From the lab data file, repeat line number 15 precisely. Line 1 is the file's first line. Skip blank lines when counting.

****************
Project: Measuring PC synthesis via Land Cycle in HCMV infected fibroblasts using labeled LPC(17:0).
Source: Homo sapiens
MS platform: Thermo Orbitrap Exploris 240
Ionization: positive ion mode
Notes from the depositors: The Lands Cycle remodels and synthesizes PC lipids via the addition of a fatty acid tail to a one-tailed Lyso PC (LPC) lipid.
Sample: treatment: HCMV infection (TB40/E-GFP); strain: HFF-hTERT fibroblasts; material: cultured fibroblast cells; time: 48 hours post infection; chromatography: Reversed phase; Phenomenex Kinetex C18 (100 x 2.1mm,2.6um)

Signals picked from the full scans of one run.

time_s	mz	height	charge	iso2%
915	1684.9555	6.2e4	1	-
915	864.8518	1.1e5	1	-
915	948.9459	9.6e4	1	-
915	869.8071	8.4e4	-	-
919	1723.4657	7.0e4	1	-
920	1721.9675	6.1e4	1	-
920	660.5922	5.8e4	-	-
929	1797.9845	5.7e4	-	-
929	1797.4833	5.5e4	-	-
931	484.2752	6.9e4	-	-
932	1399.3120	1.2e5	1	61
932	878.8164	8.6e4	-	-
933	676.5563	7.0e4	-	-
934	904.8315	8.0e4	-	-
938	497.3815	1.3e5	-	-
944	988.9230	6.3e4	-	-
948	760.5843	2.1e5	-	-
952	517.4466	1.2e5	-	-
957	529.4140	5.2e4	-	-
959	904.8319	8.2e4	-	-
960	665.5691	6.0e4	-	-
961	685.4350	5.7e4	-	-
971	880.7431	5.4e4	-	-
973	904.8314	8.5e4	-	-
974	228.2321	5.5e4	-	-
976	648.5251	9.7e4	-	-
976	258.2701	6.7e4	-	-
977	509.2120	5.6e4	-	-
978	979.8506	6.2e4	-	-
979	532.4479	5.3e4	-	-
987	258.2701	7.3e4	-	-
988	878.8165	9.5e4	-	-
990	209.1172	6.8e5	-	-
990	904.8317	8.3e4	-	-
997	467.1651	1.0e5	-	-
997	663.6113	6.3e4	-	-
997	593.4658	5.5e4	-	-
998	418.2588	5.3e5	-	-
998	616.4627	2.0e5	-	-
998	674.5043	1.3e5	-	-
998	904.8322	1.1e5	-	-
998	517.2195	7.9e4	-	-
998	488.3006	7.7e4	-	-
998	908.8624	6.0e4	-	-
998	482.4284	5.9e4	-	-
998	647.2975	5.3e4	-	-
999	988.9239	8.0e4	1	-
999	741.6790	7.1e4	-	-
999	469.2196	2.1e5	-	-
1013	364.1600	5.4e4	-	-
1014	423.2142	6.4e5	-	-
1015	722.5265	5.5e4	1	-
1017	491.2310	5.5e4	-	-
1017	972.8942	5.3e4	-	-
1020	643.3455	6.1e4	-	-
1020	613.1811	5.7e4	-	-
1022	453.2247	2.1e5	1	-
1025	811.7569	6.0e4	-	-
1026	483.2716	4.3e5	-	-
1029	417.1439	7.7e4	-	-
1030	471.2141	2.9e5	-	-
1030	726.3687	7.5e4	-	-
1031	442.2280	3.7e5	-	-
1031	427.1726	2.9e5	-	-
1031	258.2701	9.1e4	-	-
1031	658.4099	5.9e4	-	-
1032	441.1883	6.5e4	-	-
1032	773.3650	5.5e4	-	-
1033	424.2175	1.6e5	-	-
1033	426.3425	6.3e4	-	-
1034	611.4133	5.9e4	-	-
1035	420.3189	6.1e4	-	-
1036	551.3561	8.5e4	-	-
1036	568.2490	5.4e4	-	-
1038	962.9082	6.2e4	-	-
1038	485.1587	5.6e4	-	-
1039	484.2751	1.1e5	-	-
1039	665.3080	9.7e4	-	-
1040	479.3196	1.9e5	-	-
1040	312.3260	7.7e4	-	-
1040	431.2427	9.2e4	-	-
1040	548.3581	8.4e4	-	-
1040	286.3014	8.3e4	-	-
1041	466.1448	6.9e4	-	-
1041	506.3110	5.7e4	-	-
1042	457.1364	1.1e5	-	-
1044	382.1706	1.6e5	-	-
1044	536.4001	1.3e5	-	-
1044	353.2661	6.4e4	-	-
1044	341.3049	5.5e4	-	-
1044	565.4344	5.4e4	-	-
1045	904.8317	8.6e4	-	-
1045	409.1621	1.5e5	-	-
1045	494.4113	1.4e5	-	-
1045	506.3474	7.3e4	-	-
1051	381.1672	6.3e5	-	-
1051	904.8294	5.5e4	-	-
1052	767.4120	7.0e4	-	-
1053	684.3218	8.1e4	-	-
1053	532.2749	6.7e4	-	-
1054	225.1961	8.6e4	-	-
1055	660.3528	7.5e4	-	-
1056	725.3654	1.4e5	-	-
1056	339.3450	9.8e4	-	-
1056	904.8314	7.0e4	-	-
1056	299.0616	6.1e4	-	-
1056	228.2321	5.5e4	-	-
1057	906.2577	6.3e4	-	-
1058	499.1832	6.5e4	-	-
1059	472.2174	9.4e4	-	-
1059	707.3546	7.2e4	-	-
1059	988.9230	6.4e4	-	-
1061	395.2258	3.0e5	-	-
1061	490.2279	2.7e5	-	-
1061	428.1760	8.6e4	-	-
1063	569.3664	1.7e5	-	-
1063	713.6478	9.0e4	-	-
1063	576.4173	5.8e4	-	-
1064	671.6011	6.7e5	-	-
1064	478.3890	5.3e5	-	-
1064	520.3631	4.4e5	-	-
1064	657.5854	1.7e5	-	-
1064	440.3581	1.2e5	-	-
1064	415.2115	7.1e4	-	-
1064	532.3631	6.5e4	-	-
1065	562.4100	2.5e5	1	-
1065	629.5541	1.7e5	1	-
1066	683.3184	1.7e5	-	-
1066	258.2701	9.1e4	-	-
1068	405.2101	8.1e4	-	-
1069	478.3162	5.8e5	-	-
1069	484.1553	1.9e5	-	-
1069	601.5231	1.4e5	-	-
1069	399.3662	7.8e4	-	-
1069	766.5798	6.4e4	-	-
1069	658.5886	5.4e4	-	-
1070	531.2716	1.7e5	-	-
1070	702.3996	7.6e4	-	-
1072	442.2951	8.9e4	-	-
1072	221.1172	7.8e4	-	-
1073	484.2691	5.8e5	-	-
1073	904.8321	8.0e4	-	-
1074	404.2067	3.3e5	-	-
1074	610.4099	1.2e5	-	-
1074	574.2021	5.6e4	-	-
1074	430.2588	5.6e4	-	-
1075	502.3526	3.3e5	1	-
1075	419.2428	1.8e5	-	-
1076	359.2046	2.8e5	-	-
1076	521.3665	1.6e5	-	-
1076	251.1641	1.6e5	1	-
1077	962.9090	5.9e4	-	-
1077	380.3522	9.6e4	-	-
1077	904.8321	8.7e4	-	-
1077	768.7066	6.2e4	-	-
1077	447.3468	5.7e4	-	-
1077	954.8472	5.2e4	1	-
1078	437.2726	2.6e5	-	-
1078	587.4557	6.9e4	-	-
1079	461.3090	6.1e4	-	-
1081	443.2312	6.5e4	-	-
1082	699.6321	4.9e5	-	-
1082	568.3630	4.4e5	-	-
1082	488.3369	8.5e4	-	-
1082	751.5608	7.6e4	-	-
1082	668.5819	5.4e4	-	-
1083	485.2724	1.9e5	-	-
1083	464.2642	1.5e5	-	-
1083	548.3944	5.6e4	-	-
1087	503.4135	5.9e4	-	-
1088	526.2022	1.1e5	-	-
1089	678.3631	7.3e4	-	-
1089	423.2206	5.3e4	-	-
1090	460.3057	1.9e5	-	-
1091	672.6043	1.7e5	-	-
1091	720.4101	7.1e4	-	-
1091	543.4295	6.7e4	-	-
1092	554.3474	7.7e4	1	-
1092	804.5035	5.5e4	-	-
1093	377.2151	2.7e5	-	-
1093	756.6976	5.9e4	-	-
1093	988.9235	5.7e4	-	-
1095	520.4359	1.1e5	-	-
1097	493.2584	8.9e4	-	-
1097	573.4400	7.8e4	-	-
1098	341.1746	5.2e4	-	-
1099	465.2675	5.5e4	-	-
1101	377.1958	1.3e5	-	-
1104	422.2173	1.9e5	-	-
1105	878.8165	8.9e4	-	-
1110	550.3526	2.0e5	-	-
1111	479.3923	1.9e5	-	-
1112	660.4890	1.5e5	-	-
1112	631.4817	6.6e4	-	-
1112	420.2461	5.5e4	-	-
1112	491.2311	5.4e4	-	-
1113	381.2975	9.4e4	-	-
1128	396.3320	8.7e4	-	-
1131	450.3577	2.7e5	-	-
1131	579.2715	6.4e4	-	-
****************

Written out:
920	660.5922	5.8e4	-	-